Book Review: Counseling One Another

Posted by Cathy Dunham on March 26, 2023
Book Review: Counseling One Another

As an attendee of the Transform Biblical Counseling Conference in February, I received the book Counseling One Another: A Theology of Interpersonal Discipleship by Paul Tautges with my registration. I took the book with me on my trip to Arizona for my stepmom’s memorial. This book gave me a very different perspective on counseling!

I came to Christ during nursing school. I kept my newfound relationship with Jesus as a separate entity from my education. From my nursing experience (Psych 101 and my semester on the psych ward) I always equated counseling with people who have degrees in psychology and/or psychiatry – the “professionals.”

This book opened my eyes to how psychology is based on godless assumptions, human reasoning/experience, evolution, and purposefully eclipses God and His gospel. It is self-focused (self-actualization, self-image, etc.), not God-focused.

Tautges shows that biblical counseling is intentional discipleship. It is shepherding people to acknowledge their sin (defined as willful independence from God, a rejection of His supremacy and lordship) and repent; not just reform but to regenerate and redeem them; not to just acknowledge there is a God but to choose to walk in obedience to Him.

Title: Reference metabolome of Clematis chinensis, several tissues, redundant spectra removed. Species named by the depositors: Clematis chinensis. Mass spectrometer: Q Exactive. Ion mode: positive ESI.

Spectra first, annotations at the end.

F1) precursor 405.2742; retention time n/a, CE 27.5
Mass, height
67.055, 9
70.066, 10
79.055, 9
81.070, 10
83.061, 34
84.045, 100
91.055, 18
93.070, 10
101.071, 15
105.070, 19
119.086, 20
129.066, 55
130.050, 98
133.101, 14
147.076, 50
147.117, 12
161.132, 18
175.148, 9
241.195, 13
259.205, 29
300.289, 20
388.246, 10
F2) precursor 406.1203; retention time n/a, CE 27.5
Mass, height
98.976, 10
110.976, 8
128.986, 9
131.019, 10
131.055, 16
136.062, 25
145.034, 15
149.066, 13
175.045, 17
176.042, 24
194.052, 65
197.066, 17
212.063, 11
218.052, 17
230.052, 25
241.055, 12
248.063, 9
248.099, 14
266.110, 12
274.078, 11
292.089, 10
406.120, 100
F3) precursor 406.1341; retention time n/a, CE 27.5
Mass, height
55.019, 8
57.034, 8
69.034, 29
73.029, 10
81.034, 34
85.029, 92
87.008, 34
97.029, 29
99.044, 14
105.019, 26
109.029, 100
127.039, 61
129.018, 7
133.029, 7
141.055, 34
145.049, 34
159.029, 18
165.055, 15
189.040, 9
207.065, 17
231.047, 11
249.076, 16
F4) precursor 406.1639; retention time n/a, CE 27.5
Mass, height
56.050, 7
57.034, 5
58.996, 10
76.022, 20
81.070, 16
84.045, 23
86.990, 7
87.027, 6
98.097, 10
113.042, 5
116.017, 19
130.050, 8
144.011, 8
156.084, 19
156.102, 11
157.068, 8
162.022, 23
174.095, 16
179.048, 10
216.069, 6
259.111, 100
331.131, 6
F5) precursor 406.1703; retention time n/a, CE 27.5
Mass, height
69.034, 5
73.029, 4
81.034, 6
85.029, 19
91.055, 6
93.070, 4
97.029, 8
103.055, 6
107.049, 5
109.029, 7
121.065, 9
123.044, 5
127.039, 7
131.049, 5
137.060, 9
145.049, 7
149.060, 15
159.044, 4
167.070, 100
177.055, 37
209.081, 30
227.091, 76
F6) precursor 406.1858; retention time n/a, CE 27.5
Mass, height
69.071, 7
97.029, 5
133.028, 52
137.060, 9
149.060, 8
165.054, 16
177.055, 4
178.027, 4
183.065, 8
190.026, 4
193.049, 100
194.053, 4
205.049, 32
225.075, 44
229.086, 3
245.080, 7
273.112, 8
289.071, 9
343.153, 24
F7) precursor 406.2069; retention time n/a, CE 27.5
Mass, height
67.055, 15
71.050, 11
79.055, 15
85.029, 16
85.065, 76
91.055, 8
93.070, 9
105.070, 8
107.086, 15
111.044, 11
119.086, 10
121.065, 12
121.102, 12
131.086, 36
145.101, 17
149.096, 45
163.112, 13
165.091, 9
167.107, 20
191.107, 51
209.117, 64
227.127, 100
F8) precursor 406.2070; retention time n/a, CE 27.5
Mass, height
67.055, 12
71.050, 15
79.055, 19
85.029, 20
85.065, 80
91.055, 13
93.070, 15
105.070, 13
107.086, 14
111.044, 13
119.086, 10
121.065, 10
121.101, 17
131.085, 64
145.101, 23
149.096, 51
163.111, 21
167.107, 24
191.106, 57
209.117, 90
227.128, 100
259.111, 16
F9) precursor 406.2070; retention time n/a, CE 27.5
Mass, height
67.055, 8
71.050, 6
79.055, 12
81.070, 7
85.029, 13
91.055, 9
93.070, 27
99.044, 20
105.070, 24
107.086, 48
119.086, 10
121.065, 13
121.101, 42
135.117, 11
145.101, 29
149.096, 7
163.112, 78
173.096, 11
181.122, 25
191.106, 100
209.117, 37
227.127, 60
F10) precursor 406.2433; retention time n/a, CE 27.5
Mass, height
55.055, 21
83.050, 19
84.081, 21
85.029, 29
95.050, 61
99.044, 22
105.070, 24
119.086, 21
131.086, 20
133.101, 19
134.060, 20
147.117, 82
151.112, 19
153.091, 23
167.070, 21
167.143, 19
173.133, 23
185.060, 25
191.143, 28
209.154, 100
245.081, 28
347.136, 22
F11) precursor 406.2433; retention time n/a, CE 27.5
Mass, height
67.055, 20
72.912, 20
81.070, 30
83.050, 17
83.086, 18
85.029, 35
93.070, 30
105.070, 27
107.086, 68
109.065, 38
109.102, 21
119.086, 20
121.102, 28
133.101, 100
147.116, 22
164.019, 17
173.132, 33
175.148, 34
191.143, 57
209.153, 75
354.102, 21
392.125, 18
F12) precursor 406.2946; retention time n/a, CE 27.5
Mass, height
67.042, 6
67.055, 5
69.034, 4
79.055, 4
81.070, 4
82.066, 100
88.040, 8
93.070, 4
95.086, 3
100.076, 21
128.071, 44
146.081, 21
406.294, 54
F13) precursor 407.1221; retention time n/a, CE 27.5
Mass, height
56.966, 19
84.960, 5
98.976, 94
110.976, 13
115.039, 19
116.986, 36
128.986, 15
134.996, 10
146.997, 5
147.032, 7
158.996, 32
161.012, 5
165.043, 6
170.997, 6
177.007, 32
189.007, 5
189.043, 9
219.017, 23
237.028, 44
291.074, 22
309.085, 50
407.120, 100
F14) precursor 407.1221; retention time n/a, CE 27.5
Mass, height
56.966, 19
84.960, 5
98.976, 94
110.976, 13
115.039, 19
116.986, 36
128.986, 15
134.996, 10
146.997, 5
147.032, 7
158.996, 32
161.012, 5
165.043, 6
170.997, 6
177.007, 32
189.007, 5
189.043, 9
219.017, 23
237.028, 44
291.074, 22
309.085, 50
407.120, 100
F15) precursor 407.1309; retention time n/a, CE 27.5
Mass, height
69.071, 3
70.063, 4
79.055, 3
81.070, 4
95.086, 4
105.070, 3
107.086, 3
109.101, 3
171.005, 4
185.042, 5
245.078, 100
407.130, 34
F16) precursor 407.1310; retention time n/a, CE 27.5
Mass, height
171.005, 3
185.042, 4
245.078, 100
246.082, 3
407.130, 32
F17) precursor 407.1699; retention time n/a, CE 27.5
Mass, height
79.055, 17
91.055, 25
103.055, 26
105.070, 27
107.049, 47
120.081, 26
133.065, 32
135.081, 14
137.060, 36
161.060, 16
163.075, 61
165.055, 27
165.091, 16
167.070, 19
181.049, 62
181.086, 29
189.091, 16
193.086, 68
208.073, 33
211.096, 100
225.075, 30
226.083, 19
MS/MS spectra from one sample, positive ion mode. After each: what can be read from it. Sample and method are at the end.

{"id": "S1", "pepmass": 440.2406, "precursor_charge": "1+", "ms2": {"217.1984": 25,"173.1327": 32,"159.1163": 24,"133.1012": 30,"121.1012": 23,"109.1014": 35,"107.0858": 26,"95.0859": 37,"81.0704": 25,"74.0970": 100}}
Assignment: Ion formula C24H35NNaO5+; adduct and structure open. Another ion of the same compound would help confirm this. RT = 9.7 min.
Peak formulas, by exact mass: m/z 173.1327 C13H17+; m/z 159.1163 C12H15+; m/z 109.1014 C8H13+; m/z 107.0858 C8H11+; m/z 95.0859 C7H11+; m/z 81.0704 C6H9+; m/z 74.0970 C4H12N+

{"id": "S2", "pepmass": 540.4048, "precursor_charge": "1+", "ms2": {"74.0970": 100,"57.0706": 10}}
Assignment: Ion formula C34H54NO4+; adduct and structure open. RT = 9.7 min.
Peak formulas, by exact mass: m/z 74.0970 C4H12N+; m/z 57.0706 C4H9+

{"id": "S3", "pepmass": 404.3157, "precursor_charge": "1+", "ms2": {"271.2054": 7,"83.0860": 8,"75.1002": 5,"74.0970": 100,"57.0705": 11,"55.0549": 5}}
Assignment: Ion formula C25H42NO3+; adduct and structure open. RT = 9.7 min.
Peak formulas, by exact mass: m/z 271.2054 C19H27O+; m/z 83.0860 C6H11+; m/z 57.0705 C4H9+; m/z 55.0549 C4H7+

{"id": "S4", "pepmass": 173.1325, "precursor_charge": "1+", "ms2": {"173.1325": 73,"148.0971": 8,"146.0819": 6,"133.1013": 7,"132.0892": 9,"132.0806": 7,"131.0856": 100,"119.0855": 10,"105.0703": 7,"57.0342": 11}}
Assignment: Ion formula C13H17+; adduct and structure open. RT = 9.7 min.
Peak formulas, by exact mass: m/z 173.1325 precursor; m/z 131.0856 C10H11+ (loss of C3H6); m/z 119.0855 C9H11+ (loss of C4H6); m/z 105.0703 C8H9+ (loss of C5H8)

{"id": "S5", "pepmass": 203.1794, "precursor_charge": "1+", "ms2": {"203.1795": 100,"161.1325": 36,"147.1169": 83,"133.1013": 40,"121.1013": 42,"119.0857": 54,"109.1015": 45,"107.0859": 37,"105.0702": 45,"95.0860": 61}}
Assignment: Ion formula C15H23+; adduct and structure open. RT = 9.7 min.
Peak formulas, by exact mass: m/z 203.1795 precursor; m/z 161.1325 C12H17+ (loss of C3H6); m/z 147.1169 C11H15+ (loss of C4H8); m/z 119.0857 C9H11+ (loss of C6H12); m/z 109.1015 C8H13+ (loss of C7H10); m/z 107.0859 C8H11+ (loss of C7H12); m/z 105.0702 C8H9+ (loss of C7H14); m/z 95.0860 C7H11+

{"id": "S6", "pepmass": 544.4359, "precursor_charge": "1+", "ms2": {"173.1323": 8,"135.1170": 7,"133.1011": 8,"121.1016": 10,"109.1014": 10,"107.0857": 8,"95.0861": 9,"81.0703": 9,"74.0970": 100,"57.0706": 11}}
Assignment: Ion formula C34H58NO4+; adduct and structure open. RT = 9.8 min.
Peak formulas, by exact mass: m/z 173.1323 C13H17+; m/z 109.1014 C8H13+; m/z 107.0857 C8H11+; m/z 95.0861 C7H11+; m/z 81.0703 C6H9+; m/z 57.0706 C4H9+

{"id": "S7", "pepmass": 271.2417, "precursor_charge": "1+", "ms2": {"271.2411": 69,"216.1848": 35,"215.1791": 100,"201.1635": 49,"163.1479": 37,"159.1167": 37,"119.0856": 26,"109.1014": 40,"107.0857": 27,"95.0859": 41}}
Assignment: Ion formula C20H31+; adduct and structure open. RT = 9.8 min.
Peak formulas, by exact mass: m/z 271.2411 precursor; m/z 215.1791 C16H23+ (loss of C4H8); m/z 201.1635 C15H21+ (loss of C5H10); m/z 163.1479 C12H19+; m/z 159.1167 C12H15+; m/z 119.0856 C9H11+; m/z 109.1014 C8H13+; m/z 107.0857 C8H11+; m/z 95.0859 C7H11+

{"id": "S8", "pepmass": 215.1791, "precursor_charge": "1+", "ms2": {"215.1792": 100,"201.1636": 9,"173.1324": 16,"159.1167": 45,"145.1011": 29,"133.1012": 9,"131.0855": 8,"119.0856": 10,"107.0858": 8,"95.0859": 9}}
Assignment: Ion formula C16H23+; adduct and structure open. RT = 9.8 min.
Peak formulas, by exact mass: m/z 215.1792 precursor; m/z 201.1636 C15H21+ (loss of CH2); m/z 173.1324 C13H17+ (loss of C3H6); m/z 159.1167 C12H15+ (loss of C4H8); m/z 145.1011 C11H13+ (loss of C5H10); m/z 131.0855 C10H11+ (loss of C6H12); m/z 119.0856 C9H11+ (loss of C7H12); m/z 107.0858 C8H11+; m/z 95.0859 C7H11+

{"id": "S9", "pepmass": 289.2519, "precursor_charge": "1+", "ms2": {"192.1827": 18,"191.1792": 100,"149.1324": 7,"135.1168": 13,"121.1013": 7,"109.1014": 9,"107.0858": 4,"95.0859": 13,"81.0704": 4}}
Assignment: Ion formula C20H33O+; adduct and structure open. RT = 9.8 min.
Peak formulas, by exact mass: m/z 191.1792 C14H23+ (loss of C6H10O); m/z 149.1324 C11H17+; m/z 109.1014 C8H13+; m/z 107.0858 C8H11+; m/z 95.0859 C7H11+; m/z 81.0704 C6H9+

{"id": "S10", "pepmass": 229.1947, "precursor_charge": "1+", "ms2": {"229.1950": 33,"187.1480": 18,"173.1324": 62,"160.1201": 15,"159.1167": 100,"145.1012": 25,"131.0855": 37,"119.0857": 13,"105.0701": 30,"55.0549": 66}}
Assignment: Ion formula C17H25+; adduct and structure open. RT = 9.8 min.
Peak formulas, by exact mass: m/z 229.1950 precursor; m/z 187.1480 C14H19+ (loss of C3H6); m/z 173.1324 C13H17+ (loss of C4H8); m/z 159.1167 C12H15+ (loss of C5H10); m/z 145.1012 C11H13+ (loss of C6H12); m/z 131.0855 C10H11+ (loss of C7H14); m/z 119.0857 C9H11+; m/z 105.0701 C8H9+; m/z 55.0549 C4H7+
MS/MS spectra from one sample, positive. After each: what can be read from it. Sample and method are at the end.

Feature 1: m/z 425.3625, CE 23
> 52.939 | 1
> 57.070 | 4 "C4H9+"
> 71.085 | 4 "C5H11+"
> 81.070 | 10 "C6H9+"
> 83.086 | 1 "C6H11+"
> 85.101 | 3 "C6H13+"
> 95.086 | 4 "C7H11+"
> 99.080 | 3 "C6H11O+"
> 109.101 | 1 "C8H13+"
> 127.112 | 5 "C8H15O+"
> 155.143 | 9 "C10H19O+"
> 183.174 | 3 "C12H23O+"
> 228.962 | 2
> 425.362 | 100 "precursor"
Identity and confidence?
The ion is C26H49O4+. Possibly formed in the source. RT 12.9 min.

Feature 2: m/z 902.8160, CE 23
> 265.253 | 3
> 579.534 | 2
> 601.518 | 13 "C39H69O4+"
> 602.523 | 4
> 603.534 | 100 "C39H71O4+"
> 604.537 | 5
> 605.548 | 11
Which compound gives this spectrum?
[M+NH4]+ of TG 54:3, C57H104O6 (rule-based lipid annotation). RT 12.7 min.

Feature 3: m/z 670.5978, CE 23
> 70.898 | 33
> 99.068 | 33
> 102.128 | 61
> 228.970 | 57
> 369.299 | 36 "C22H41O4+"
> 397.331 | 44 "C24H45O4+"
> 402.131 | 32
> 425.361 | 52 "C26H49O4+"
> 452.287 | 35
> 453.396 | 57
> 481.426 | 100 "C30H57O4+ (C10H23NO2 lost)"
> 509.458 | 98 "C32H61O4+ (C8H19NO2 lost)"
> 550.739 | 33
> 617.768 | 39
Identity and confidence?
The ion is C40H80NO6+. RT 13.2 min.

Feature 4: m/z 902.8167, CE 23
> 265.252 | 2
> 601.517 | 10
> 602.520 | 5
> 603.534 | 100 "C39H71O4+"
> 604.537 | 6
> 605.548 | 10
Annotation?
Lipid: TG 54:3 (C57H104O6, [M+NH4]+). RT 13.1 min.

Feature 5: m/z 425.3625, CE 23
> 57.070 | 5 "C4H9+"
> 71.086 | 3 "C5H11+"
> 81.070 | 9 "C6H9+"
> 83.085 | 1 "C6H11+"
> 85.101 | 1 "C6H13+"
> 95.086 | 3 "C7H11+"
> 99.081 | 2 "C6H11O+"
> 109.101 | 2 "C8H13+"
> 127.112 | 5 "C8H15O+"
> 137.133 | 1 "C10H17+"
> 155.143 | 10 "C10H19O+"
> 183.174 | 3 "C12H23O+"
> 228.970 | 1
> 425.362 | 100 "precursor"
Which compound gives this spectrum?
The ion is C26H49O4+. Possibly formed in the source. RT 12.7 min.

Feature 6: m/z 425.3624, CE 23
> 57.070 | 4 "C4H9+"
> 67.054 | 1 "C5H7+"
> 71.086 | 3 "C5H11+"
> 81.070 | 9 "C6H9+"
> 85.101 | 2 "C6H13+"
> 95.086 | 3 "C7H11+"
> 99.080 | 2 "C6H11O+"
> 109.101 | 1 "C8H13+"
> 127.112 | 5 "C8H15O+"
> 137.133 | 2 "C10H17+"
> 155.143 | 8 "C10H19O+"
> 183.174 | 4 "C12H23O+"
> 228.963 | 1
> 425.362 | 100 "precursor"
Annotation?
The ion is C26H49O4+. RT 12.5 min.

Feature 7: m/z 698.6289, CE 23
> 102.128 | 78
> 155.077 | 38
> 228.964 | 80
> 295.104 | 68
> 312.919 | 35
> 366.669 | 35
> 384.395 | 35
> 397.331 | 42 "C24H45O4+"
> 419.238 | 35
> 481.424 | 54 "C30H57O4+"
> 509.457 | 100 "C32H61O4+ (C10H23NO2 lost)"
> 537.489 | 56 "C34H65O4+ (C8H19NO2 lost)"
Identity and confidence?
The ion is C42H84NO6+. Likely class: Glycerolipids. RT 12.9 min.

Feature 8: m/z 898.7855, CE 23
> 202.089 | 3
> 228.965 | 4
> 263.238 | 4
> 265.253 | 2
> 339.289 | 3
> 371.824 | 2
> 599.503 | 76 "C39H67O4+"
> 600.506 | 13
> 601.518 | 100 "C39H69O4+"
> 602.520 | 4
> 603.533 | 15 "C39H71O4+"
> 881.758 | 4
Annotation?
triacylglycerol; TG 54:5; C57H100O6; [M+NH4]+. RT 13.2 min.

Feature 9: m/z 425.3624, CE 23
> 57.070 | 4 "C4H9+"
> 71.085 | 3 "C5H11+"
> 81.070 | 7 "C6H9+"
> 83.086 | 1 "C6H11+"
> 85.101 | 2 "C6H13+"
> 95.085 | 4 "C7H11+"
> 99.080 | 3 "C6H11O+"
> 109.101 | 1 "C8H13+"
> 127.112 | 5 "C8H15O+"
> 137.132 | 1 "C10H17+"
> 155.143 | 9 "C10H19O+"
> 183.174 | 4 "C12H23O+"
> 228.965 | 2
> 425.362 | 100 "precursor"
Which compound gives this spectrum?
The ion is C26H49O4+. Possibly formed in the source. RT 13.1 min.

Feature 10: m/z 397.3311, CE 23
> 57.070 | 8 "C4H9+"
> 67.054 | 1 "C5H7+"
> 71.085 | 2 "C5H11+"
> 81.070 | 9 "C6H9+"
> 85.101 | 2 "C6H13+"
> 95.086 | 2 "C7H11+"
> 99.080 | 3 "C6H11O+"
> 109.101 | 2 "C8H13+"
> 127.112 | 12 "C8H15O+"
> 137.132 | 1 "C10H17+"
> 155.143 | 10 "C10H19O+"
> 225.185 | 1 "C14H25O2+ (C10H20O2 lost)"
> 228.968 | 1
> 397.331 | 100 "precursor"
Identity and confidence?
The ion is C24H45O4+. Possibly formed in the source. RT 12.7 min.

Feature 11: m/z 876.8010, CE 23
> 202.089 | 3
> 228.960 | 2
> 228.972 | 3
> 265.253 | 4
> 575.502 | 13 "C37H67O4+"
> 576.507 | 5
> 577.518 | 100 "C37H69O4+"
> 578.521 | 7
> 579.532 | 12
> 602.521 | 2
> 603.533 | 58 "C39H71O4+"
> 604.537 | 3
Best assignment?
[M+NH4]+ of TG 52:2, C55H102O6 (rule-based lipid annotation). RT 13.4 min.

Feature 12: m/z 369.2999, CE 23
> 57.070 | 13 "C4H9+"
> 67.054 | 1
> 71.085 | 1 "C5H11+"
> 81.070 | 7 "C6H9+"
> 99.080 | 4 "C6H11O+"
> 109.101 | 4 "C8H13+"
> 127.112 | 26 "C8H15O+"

The book gave clarity to a number of passages and opened my eyes to how blinded by the world’s philosophies I have been. God and His Word are enough. The Gospel is true wisdom. The theories of worldly psychology are constantly changing, whereas “the wisdom of God in the gospel is inflexible because it is rooted in Jesus Christ, who is ‘the same, yesterday and today and forever.’ (Hebrews 13:8)”

I was blessed by Chapter 4 and how Tautges demonstrated how the “conscious transition from thinking theologically to living godly is often signified by the word ‘therefore.’” He uses Romans, Ephesians, Colossians and 1 Peter to demonstrate how “therefore” makes a transition from doctrine to practice.

Chapter 7, which covered what humanistic worldly psychology teaches versus biblical Christianity, was a real eye-opener. I found the sections that defined “mystery” and “predestination” very clarifying.

I found the book very easy to read (I did not have to keep looking up definitions for words like aorist or polemic or nascent as I have in other textbooks. Upon finishing the book, I was encouraged, challenged and eager to apply what I had been reading.

Cathy Dunham

Cathy is a deaconess for women's Bible studies at Faith Bible Church.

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